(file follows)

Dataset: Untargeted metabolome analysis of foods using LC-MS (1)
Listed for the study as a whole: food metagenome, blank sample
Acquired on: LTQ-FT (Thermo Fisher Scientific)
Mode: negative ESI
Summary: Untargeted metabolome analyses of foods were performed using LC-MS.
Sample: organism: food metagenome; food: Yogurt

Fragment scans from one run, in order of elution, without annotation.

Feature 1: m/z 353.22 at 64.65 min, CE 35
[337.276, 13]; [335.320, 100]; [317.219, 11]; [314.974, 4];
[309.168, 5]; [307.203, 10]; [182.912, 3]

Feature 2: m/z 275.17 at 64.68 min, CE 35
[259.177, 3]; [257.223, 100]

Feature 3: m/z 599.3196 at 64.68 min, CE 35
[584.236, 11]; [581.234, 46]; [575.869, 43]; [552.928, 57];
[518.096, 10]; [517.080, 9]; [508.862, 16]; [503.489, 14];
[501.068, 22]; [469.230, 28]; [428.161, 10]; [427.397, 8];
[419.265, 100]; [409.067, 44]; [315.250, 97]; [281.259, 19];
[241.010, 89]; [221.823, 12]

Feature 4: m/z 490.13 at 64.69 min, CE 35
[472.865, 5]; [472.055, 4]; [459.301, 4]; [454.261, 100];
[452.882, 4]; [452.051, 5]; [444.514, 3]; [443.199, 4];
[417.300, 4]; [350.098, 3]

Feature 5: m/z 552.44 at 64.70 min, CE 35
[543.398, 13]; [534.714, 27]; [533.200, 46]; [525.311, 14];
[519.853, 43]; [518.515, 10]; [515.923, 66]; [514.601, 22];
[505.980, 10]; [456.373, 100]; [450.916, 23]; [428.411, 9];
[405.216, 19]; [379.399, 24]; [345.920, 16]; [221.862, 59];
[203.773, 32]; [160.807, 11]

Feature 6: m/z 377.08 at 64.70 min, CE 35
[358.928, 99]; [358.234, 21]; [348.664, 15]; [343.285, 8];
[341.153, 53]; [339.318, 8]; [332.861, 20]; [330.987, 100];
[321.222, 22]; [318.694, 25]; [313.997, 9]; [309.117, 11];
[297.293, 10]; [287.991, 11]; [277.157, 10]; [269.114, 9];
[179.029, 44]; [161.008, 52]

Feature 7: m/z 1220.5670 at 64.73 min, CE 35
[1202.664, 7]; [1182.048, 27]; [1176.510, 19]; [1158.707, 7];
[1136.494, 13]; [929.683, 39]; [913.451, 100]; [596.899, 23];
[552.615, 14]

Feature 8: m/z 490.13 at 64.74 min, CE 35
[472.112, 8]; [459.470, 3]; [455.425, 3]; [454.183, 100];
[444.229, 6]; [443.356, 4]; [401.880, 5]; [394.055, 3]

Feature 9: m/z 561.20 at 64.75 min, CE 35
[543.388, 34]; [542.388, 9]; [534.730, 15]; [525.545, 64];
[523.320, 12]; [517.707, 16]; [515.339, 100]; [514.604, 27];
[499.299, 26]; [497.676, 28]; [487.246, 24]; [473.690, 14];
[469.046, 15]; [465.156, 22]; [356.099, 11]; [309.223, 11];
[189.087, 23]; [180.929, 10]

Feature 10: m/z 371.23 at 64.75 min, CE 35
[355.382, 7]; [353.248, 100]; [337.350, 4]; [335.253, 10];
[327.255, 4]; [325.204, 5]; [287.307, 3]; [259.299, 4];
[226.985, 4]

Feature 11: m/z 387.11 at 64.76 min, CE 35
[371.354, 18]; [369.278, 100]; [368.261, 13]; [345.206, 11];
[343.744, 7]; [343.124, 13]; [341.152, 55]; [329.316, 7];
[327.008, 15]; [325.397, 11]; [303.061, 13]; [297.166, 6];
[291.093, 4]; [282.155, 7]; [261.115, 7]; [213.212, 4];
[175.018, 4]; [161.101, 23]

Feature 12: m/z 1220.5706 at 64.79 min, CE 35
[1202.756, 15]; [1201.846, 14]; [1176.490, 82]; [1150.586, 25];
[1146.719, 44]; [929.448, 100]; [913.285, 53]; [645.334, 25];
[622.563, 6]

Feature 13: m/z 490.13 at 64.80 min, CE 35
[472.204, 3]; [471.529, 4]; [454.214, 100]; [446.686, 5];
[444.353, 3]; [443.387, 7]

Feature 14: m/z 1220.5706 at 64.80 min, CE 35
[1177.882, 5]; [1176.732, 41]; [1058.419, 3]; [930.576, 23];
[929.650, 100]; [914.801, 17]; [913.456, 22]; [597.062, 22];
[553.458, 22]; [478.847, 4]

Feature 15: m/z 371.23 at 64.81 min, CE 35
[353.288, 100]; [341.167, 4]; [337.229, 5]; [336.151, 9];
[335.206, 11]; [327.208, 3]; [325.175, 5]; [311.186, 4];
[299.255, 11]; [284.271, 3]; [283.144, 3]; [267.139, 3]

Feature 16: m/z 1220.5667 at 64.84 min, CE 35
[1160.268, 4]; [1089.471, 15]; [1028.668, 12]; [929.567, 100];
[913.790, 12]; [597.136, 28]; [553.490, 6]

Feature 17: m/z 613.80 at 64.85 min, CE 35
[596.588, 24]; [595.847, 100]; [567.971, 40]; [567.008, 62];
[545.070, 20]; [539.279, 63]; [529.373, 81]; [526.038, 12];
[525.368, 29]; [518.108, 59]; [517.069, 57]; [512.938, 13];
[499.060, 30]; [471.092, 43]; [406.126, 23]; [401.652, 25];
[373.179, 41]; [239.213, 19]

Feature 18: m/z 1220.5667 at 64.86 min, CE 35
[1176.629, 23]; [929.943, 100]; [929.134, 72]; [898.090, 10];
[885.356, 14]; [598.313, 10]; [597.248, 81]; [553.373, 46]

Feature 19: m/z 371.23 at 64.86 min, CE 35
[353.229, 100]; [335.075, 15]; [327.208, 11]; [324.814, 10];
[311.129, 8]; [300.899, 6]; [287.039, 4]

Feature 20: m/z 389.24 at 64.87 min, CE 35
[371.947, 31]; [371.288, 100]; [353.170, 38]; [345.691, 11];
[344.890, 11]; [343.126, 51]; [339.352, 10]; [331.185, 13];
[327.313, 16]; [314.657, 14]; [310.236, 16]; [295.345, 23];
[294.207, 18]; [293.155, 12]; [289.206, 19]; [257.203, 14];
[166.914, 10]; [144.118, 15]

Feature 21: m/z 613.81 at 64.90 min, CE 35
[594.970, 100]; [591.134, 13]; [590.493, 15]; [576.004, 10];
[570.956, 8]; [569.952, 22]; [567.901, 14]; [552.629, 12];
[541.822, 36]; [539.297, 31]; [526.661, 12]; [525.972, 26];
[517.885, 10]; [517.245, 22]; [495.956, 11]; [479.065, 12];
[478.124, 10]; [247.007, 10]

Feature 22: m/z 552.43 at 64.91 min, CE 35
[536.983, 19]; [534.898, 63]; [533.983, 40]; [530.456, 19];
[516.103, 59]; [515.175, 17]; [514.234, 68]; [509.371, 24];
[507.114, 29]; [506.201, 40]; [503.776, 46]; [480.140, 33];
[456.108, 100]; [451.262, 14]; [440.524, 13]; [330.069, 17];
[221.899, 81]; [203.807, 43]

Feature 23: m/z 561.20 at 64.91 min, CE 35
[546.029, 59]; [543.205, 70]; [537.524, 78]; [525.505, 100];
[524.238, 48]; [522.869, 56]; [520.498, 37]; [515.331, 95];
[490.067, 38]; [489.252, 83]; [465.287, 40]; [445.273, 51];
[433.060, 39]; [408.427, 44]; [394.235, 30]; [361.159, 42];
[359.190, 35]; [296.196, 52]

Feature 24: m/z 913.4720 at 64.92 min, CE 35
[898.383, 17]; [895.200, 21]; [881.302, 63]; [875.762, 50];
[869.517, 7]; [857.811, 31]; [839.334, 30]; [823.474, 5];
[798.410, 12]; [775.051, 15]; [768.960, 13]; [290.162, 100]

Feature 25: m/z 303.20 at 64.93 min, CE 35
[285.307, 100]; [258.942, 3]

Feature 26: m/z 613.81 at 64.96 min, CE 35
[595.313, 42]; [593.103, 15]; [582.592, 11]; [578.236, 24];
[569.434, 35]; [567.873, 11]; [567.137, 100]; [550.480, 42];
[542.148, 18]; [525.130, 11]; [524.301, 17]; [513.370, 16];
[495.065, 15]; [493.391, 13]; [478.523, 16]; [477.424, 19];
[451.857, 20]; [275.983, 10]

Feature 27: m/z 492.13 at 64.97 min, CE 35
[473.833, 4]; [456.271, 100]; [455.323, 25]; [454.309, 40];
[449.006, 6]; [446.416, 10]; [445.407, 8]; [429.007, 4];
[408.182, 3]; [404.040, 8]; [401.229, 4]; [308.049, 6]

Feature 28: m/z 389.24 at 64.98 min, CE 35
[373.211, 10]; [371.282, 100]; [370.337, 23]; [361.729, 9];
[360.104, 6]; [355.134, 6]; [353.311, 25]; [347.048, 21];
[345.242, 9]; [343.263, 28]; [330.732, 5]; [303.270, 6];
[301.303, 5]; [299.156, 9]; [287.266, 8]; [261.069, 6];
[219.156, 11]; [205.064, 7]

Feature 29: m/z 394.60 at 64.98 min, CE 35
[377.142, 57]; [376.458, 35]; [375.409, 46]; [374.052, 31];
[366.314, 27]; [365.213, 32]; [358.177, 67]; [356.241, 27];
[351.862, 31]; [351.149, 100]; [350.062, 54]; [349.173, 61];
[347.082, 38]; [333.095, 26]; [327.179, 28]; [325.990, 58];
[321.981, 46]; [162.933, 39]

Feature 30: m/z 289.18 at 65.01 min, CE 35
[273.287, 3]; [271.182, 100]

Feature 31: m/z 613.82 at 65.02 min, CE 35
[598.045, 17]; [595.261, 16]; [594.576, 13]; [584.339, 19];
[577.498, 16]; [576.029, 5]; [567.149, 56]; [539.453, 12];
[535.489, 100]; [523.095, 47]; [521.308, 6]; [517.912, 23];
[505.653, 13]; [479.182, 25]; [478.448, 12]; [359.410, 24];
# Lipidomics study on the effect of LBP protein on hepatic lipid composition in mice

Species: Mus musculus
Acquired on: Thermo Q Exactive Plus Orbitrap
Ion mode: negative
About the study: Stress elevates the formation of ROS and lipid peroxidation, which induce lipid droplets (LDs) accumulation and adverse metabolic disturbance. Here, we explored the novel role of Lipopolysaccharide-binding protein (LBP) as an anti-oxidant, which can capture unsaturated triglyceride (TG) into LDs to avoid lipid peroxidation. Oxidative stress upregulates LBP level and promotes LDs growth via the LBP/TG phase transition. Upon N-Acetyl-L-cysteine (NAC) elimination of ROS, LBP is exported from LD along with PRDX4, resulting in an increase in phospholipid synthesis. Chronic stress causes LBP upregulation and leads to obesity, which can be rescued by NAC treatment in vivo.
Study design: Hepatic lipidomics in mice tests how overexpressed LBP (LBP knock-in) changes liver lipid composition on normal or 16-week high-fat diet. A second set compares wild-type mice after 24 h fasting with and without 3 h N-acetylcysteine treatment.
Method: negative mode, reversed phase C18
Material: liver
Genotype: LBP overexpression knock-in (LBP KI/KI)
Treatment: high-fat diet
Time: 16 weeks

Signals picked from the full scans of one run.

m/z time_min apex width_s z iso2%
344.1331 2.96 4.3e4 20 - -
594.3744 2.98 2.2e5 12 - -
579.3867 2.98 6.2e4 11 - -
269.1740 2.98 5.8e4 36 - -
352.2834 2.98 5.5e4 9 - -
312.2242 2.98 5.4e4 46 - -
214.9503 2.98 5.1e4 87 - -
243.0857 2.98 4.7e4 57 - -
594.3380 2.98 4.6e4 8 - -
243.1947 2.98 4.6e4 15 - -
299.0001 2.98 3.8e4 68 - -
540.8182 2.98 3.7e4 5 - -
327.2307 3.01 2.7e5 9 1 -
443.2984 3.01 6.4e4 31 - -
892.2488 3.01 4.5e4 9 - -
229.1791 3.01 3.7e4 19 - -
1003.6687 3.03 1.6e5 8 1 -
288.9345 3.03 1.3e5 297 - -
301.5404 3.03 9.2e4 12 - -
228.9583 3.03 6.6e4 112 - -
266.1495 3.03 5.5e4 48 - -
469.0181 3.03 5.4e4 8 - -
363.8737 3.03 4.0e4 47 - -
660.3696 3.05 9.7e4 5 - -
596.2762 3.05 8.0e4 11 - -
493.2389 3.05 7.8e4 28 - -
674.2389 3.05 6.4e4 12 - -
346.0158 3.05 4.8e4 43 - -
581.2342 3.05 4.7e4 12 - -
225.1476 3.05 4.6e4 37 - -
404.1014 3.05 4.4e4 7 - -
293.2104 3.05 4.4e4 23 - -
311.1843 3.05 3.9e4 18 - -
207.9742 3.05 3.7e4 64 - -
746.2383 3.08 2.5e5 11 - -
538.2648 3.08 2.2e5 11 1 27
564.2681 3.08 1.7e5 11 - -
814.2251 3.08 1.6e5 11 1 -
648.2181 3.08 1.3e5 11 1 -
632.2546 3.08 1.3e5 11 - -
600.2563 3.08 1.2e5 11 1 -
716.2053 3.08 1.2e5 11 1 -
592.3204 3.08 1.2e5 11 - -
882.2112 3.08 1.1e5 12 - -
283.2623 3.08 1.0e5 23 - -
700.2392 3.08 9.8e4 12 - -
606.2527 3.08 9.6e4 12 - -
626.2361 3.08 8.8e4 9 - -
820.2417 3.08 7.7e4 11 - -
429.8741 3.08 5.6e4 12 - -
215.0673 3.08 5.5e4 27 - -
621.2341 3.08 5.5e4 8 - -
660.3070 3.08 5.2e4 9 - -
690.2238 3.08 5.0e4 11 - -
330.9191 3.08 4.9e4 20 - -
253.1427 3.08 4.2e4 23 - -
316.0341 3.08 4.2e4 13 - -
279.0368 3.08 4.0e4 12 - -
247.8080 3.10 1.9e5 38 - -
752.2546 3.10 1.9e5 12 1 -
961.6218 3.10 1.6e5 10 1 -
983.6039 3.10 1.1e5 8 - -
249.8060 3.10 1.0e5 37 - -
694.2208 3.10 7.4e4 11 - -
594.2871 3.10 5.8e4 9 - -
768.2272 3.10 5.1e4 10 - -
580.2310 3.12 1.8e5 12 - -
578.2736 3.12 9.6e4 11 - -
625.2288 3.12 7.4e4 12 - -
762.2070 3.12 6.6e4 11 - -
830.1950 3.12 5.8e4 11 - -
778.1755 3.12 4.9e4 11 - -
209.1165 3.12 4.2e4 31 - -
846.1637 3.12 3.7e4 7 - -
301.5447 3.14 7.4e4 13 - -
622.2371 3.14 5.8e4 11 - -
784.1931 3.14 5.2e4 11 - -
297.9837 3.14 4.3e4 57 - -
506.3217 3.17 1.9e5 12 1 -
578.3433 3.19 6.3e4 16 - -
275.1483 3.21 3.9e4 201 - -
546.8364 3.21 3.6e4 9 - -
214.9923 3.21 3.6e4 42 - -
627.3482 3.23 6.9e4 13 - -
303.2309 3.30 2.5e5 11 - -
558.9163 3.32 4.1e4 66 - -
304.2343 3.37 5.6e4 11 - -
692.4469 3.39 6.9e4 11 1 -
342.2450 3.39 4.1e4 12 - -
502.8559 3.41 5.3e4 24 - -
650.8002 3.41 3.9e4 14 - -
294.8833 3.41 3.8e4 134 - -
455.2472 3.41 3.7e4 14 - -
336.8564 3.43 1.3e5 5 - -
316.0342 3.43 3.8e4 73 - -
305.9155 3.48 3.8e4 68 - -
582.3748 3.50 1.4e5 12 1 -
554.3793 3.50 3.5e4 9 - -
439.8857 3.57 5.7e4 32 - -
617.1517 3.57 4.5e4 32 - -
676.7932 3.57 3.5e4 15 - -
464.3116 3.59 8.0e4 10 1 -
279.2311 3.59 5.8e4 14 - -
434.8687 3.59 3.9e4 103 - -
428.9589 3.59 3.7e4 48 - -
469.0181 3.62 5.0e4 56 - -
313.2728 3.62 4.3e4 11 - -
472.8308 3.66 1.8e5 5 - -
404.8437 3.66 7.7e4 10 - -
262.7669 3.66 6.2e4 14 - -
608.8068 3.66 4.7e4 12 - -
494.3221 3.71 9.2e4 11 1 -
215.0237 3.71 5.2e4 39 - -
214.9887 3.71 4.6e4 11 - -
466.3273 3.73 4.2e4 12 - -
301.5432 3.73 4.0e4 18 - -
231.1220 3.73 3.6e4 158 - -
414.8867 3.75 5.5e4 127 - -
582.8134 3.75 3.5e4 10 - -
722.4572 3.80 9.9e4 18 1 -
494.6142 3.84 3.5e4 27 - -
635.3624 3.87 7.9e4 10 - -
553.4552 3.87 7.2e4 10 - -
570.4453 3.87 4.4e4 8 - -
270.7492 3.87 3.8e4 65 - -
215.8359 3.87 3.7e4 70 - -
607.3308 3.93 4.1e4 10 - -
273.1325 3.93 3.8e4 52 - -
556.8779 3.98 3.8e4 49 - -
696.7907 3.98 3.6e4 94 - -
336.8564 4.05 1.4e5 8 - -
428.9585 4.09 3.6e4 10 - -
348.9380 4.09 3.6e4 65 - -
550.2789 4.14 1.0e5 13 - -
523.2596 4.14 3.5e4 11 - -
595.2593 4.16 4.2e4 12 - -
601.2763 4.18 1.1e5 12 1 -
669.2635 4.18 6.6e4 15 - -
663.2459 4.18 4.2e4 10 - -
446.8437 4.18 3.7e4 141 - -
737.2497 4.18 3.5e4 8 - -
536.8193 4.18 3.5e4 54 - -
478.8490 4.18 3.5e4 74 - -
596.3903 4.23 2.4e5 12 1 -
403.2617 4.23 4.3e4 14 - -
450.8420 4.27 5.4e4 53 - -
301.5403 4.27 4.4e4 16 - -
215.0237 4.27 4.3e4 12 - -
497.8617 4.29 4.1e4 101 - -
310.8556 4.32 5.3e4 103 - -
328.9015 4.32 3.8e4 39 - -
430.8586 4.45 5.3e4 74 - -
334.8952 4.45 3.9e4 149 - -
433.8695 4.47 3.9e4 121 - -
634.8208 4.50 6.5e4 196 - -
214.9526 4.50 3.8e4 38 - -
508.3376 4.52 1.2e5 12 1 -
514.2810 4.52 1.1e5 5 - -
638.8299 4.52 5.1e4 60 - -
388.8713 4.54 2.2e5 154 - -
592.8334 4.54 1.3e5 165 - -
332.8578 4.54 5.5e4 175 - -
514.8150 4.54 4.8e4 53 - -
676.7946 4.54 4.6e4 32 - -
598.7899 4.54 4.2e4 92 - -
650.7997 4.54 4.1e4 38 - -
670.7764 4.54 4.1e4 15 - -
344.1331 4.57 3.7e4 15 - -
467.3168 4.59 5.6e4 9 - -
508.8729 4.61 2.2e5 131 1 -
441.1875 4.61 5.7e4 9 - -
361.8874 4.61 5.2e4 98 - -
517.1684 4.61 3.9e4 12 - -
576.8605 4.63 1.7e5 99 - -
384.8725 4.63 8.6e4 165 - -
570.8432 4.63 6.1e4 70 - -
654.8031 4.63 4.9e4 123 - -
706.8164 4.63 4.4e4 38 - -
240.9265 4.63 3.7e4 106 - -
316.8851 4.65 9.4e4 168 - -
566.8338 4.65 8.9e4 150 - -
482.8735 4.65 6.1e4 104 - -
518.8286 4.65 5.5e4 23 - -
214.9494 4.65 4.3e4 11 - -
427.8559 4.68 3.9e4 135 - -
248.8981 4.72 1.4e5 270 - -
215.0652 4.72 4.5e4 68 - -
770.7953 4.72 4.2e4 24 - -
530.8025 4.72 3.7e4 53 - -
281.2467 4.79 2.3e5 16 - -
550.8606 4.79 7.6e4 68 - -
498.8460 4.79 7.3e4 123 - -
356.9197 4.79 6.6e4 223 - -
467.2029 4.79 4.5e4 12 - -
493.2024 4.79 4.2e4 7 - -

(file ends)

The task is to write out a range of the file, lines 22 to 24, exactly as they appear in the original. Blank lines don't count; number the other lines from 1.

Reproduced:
[417.300, 4]; [350.098, 3]

Feature 5: m/z 552.44 at 64.70 min, CE 35
[543.398, 13]; [534.714, 27]; [533.200, 46]; [525.311, 14];